It would only be appropriate that a toolkit that touts the benefits of AI and recommends that “its use must be disclosed and explained” would have a section dedicated to explaining how AI was used in its development. In this section, we explain how AI was used as a writing and research assistant, and rather than adhere to evolving approaches to citing and referring to generative AI text (see APA, Chicago, and MLA), we’ve chosen to share our approach by providing example prompts as guidance for others.
Multiple generative AI tools were used to help refine this toolkit’s text, including Bard, Bing Chat, ChatGPT 4.0, and Claude. AI tools were primarily used to transform initial concepts into draft sentences for further refinement. For example, tools were frequently prompted to “Clean this up:” accompanied by a rough attempt at a sentence. Assuming the output was satisfactory, adjustments were made to fit the context of the surrounding text. These revised sentences were frequently re-inputted into the AI tool to be shortened or to remove technical jargon. Every output was thoroughly evaluated before it was included in the toolkit.
Below are examples of tasks, prompts, and actions based on text created by generative AI tools.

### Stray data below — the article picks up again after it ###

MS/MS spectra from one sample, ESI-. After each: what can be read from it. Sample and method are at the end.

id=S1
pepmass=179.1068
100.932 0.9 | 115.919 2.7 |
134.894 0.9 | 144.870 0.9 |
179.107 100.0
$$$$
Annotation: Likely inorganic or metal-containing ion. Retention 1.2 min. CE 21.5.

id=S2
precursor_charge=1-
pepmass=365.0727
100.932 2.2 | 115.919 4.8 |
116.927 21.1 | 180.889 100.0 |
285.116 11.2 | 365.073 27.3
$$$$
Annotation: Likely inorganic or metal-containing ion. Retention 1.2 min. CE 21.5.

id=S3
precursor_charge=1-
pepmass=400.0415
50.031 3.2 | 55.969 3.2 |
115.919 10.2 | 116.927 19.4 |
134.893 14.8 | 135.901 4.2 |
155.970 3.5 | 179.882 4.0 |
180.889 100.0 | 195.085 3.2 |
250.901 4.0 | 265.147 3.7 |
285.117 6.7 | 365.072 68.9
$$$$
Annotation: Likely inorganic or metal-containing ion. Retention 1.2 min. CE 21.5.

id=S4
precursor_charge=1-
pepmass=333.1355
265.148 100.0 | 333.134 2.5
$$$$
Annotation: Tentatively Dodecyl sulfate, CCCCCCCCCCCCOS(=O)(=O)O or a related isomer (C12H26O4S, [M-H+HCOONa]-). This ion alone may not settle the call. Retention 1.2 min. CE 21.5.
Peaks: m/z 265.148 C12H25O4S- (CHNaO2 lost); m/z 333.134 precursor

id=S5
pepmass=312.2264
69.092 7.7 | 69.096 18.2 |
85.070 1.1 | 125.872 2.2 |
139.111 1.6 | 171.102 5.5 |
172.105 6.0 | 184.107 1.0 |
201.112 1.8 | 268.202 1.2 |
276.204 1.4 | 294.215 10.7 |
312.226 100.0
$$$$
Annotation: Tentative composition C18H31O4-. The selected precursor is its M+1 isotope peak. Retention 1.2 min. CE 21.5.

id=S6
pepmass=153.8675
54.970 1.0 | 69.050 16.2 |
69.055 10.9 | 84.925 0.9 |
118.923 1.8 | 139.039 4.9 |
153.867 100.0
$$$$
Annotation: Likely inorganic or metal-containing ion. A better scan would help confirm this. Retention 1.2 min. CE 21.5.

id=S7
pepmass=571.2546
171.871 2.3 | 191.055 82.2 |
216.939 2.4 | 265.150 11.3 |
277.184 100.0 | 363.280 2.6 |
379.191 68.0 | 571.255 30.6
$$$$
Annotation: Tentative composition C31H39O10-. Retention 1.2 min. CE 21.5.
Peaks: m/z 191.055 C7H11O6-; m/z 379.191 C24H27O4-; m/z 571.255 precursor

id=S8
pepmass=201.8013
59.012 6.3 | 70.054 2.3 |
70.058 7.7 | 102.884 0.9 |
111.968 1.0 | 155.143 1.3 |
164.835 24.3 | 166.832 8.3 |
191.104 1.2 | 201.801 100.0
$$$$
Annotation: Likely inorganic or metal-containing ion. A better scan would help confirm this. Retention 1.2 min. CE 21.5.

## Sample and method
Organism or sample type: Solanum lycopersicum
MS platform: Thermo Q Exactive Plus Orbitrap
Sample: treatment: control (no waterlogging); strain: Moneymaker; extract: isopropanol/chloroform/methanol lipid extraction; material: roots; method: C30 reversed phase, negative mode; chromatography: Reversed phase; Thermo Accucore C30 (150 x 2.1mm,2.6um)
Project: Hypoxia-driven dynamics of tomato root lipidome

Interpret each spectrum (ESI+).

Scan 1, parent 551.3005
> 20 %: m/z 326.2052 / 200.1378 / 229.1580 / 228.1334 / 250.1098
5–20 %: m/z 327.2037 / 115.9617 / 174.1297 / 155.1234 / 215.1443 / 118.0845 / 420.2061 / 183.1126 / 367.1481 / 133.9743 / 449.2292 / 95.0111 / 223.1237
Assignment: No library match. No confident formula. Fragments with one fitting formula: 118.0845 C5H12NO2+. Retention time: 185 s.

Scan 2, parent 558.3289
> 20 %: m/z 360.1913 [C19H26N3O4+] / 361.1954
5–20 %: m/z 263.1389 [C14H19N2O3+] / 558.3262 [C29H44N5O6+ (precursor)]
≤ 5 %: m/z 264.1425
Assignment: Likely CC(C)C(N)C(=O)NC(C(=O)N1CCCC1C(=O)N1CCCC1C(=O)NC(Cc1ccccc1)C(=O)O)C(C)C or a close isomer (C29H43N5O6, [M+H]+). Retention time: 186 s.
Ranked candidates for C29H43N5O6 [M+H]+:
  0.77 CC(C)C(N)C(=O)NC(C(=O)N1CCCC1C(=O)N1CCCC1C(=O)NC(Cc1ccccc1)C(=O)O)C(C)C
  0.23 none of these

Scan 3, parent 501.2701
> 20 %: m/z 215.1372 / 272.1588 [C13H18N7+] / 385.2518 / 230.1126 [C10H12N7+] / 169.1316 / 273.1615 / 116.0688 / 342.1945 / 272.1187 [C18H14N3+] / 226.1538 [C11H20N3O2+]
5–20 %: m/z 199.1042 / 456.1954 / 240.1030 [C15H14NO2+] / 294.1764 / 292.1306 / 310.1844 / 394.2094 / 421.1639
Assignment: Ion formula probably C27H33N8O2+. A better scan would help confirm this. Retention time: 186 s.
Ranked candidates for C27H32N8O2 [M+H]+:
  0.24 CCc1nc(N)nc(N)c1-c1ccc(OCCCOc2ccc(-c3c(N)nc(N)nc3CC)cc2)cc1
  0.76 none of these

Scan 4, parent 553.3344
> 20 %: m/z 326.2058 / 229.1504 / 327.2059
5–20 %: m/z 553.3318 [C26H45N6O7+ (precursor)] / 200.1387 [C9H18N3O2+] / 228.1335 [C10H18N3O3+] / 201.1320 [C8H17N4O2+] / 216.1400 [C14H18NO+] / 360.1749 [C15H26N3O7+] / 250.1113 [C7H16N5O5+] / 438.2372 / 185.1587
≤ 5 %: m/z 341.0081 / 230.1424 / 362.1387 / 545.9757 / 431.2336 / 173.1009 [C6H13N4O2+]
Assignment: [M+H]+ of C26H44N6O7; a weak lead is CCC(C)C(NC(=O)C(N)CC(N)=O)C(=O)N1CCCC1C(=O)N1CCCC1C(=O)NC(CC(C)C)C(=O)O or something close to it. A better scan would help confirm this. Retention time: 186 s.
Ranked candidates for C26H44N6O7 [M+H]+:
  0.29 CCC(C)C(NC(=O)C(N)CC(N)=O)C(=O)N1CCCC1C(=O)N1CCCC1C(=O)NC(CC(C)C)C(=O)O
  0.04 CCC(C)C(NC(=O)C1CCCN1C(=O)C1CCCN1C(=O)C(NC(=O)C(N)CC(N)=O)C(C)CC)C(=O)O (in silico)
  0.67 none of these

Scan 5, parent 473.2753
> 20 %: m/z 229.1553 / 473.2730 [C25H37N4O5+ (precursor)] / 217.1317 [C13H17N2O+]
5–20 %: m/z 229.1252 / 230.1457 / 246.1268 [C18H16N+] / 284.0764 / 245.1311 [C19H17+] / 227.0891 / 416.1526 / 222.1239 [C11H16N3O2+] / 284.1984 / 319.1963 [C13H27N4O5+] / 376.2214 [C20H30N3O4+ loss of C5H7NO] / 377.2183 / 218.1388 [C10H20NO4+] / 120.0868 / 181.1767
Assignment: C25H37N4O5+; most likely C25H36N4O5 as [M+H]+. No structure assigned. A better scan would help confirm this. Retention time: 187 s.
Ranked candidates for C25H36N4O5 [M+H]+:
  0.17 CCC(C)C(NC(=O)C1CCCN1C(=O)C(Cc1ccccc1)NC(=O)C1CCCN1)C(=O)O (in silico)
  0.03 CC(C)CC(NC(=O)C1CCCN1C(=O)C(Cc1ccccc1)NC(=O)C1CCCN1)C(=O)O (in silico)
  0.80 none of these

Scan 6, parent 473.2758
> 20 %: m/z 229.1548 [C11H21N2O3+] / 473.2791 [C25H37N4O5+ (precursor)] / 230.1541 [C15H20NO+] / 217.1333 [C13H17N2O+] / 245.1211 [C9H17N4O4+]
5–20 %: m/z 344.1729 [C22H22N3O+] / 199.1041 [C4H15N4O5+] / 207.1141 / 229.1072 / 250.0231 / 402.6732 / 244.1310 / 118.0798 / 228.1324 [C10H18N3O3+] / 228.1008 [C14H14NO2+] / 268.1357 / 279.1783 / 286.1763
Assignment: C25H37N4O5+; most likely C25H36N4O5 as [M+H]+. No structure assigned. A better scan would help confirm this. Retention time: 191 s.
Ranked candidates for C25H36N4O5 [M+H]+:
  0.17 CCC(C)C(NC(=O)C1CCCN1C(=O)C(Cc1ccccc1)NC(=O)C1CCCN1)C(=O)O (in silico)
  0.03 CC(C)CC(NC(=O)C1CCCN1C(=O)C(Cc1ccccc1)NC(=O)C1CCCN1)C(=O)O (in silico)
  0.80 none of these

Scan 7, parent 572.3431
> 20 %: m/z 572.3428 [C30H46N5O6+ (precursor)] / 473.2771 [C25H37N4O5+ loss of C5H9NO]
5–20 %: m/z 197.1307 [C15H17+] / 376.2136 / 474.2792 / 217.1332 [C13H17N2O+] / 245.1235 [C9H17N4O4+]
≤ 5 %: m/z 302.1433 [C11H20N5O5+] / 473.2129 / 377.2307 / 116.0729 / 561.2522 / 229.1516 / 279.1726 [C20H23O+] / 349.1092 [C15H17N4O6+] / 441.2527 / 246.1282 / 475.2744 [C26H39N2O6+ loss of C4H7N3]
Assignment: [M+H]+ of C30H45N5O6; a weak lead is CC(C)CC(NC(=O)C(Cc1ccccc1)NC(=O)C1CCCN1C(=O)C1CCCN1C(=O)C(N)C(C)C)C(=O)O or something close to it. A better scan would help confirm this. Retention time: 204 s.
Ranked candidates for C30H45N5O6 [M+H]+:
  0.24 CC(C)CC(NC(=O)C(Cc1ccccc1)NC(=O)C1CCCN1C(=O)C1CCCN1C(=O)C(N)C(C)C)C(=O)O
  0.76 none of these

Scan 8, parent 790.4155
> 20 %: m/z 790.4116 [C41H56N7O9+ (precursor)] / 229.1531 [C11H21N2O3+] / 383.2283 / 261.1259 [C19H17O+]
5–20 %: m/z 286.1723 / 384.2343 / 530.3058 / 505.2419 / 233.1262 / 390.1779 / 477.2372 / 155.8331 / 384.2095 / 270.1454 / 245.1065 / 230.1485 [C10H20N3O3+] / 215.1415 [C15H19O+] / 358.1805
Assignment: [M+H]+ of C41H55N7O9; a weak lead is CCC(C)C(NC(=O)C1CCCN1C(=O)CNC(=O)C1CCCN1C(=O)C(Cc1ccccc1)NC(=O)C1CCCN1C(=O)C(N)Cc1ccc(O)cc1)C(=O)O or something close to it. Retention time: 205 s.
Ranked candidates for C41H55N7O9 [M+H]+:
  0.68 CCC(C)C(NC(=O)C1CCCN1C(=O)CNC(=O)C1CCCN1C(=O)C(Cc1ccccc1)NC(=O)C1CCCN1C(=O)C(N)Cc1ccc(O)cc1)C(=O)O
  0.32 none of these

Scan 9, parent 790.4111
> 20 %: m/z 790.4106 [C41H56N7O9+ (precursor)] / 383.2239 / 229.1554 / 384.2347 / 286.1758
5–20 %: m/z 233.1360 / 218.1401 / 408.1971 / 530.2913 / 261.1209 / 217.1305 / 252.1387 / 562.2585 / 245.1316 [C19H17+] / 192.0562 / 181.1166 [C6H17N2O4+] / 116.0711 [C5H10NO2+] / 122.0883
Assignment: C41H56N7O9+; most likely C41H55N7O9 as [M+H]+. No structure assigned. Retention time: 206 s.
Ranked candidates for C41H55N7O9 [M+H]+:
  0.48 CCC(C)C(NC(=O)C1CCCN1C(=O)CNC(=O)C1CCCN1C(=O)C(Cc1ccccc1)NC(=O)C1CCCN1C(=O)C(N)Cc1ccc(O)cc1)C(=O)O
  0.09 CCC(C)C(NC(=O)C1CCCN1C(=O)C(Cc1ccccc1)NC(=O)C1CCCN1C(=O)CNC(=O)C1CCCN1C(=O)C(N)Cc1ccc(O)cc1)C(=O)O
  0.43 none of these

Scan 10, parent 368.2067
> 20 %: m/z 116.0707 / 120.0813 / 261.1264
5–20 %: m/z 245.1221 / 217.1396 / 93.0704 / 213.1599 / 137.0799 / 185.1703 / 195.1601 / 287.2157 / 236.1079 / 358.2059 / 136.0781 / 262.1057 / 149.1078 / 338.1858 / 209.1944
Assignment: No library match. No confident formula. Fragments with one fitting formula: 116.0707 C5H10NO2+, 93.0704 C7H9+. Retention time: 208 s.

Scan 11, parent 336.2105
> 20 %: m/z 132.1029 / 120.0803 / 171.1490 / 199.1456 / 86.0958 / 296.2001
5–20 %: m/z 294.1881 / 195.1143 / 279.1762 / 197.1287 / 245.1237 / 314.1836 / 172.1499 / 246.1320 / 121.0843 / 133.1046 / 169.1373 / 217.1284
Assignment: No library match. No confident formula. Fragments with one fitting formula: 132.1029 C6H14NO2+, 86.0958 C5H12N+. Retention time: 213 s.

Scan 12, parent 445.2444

Why use more than one generative AI tool?
While cost, familiarity, performance, and how recent the training data is were all factors in choosing tools, the same prompt was often inputted into two or more generative AI tools to simply get more variety in the outputs. Portions of output from each tool were often combined to create a final text.
Not all of the AI tools used to write the Toolkit were generative AI tools. Grammarly, an intelligent writing assistant that uses advanced natural language processing, was used to detect and suggest spelling and grammar edits. These were each evaluated and then accepted or rejected.
We want to acknowledge the importance of human creativity and collaboration in creating this toolkit. Our toolkit could not have been created without the other humans who envisioned, discussed, drafted, reviewed, and revised the resources. Not all of the co-authors decided to use AI tools. Effective collaboration across organizations, which included sharing ideas, examples, expertise, and learning from one another, led the development of this toolkit while generating words to help express the ideas was the main contribution of AI.
AI Guidance for Schools Toolkit © 2023 by Code.org, CoSN, Digital Promise, European EdTech Alliance, and PACE is licensed under CC BY-NC-SA 4.0